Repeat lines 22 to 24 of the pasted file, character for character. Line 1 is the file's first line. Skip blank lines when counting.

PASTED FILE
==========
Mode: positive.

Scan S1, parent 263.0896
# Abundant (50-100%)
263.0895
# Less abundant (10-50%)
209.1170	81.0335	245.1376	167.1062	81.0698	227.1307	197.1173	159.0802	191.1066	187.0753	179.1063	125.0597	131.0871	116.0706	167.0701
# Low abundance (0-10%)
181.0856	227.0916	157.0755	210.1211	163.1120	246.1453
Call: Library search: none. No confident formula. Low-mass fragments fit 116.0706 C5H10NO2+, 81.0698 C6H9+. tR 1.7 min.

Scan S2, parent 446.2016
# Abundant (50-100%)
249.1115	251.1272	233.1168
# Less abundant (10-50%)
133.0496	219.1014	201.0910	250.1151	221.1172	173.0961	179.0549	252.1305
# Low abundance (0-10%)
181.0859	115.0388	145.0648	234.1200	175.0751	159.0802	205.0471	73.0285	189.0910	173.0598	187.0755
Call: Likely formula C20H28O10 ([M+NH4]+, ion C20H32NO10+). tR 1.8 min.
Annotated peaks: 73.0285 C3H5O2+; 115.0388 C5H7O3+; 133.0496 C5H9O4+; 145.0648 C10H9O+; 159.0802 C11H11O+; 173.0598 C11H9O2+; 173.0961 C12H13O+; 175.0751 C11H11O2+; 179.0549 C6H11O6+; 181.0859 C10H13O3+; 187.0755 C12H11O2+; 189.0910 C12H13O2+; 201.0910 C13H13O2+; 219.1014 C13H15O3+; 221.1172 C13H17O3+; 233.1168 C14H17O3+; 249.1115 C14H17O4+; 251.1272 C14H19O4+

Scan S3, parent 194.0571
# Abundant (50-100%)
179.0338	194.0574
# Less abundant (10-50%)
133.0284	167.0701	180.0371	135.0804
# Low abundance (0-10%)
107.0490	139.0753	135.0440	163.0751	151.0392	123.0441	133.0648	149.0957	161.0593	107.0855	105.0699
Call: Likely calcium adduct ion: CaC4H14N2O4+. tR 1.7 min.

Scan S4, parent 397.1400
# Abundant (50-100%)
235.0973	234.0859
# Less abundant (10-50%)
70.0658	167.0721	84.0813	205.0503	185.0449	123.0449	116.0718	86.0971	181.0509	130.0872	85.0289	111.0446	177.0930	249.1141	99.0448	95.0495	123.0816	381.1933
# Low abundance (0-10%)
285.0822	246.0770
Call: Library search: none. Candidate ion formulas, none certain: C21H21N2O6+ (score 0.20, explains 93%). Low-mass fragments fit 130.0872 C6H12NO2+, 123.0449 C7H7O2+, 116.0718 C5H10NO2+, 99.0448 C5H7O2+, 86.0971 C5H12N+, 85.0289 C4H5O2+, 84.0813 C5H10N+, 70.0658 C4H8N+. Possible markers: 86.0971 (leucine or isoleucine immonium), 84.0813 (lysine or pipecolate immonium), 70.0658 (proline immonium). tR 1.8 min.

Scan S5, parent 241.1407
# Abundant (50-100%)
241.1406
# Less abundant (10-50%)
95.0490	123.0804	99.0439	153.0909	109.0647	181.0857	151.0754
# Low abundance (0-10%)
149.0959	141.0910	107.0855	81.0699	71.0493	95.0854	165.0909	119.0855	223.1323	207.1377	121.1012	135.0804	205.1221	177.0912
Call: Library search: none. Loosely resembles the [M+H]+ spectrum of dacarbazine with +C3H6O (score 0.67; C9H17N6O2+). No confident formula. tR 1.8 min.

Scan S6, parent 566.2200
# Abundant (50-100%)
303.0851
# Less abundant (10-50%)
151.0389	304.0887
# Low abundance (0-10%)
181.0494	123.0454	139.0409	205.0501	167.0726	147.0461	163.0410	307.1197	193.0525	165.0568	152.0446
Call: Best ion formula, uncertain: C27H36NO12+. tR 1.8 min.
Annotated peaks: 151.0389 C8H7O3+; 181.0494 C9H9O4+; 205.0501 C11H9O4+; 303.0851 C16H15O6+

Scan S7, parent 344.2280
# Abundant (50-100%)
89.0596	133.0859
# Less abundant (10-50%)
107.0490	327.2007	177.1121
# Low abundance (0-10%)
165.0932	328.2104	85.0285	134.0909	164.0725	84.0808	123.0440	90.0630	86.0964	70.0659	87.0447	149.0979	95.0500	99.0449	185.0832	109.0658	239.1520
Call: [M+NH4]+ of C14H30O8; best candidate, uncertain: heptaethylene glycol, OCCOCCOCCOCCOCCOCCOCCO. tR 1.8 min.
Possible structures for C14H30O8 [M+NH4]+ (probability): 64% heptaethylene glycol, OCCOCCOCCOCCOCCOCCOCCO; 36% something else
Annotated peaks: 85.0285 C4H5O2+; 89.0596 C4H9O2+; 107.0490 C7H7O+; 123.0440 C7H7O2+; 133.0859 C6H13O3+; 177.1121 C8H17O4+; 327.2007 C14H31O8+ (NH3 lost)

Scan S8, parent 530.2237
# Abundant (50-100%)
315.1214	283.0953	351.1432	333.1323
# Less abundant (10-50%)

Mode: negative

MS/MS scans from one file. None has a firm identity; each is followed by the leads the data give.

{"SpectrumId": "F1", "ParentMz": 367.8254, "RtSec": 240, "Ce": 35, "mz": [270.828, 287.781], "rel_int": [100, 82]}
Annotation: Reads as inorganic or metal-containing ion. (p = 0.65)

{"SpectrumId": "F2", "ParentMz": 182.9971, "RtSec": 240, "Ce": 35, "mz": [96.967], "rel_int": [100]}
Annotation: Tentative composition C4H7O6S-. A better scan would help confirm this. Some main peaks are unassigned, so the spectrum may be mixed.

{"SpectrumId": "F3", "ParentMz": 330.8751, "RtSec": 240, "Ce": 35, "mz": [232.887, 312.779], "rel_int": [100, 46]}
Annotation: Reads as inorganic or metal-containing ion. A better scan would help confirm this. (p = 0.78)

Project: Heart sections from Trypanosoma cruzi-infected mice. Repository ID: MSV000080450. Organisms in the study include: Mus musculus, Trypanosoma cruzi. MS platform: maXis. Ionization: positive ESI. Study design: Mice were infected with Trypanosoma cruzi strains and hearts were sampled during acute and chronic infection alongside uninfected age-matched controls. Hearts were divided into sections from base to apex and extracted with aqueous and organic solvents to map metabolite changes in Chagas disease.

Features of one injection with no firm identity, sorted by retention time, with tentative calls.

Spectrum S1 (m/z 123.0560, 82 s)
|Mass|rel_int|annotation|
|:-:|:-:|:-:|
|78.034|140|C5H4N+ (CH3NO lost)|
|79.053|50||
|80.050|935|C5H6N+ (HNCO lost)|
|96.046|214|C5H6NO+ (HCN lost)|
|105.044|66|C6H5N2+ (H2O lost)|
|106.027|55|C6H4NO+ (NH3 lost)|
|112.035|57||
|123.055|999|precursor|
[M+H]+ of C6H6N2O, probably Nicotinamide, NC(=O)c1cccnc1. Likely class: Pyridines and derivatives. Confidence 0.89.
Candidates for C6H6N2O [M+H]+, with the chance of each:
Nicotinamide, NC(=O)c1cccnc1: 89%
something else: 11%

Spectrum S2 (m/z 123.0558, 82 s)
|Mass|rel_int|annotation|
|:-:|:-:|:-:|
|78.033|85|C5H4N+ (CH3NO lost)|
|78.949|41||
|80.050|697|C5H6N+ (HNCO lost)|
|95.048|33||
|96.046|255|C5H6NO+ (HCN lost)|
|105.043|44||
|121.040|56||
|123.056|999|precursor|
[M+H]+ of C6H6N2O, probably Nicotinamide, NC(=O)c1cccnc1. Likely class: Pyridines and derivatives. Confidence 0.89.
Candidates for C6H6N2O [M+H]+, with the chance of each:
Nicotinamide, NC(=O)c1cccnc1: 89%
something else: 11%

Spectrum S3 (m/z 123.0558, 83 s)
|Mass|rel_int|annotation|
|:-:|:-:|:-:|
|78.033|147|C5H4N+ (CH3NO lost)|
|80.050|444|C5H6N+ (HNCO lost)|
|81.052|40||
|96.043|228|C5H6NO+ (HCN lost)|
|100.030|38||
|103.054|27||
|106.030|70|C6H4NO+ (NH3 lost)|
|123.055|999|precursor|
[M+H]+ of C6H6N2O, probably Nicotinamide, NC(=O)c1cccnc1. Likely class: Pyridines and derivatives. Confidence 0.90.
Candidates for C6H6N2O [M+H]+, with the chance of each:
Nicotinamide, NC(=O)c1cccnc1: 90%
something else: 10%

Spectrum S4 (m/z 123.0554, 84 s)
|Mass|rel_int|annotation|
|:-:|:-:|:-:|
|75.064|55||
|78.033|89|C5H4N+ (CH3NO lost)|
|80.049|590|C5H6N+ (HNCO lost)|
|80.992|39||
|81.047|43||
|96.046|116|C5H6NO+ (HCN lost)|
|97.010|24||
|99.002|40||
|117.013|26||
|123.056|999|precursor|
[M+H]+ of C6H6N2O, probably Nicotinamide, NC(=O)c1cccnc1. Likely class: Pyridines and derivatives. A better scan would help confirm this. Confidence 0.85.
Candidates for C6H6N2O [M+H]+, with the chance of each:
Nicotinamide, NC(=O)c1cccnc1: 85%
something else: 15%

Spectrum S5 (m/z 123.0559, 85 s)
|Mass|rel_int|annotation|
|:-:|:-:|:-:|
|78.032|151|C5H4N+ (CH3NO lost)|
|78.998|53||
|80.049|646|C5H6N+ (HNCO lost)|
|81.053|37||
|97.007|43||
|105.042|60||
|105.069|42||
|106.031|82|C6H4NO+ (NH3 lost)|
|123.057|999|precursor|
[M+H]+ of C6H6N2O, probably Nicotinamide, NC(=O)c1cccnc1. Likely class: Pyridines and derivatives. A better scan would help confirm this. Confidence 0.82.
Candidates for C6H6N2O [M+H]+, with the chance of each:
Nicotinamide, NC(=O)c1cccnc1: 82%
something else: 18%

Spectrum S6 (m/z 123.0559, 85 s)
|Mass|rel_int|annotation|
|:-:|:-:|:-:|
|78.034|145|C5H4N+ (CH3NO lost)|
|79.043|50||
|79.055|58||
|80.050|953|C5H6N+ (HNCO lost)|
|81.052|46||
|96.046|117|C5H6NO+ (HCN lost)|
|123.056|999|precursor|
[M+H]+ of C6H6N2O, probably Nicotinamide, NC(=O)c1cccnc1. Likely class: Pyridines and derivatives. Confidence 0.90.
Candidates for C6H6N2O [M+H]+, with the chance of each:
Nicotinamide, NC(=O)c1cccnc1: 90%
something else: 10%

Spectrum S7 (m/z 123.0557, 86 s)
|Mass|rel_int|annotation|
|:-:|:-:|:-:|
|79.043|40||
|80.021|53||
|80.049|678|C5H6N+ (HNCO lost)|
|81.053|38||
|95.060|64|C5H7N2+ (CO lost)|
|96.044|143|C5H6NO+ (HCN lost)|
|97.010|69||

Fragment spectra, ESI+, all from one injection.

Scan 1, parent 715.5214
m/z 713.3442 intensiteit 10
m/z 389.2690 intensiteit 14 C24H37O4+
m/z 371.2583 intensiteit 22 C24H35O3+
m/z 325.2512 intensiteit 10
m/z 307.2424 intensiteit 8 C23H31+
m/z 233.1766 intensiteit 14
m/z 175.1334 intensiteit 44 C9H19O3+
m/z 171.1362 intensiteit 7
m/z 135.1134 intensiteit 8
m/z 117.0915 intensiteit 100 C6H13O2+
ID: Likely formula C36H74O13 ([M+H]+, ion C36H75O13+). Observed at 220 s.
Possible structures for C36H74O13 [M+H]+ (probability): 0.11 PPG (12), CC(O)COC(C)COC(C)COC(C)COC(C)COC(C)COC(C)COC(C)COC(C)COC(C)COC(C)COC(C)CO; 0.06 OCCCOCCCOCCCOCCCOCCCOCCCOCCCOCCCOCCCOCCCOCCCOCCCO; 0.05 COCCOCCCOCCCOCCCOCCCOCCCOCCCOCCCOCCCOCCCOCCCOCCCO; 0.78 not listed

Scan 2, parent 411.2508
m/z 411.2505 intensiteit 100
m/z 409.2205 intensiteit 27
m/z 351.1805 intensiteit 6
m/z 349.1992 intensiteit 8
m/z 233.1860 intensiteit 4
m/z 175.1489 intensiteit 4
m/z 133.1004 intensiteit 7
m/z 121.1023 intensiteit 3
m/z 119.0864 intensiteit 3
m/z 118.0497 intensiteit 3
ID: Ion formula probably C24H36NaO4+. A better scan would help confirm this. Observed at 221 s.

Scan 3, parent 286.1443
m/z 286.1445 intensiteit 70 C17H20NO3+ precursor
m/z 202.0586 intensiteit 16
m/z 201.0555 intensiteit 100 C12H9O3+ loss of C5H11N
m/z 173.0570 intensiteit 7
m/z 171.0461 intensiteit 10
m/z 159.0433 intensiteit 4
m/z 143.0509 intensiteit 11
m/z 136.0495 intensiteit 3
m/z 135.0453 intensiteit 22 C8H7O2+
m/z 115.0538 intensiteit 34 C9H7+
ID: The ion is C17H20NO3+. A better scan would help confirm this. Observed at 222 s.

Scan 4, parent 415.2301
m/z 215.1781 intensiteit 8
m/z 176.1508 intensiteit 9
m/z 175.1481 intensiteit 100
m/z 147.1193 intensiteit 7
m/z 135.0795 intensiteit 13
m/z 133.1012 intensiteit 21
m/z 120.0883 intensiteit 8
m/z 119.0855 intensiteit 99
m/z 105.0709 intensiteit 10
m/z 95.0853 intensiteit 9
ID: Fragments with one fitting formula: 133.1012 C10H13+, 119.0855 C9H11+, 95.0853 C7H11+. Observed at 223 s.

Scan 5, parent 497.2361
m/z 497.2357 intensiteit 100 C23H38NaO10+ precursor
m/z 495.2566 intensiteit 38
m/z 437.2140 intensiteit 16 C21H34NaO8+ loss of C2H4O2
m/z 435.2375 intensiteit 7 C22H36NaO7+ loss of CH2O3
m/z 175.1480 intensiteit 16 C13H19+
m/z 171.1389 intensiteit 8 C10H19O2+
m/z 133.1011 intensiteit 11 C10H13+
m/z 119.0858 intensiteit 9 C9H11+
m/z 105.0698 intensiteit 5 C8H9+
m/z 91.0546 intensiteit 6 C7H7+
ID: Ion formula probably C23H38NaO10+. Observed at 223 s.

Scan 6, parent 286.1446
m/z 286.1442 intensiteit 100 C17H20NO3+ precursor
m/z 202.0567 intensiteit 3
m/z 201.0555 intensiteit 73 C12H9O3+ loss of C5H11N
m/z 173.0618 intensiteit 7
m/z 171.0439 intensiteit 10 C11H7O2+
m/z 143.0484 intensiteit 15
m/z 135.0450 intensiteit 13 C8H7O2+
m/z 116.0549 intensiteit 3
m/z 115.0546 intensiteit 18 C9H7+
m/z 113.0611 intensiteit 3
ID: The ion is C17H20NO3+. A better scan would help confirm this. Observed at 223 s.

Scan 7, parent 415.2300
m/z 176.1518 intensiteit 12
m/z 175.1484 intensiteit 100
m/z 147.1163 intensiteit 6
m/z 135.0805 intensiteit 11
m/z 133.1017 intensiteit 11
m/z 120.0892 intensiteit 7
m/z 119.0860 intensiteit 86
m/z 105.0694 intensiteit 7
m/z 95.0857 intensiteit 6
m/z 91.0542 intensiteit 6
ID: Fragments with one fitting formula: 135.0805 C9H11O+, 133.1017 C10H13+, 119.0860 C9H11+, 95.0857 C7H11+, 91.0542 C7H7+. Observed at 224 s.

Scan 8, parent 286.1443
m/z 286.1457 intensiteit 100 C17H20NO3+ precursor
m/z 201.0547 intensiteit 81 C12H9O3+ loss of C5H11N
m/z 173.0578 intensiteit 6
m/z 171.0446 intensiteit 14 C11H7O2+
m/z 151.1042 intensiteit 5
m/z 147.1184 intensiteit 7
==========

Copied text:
# Less abundant (10-50%)
133.0284	167.0701	180.0371	135.0804
# Low abundance (0-10%)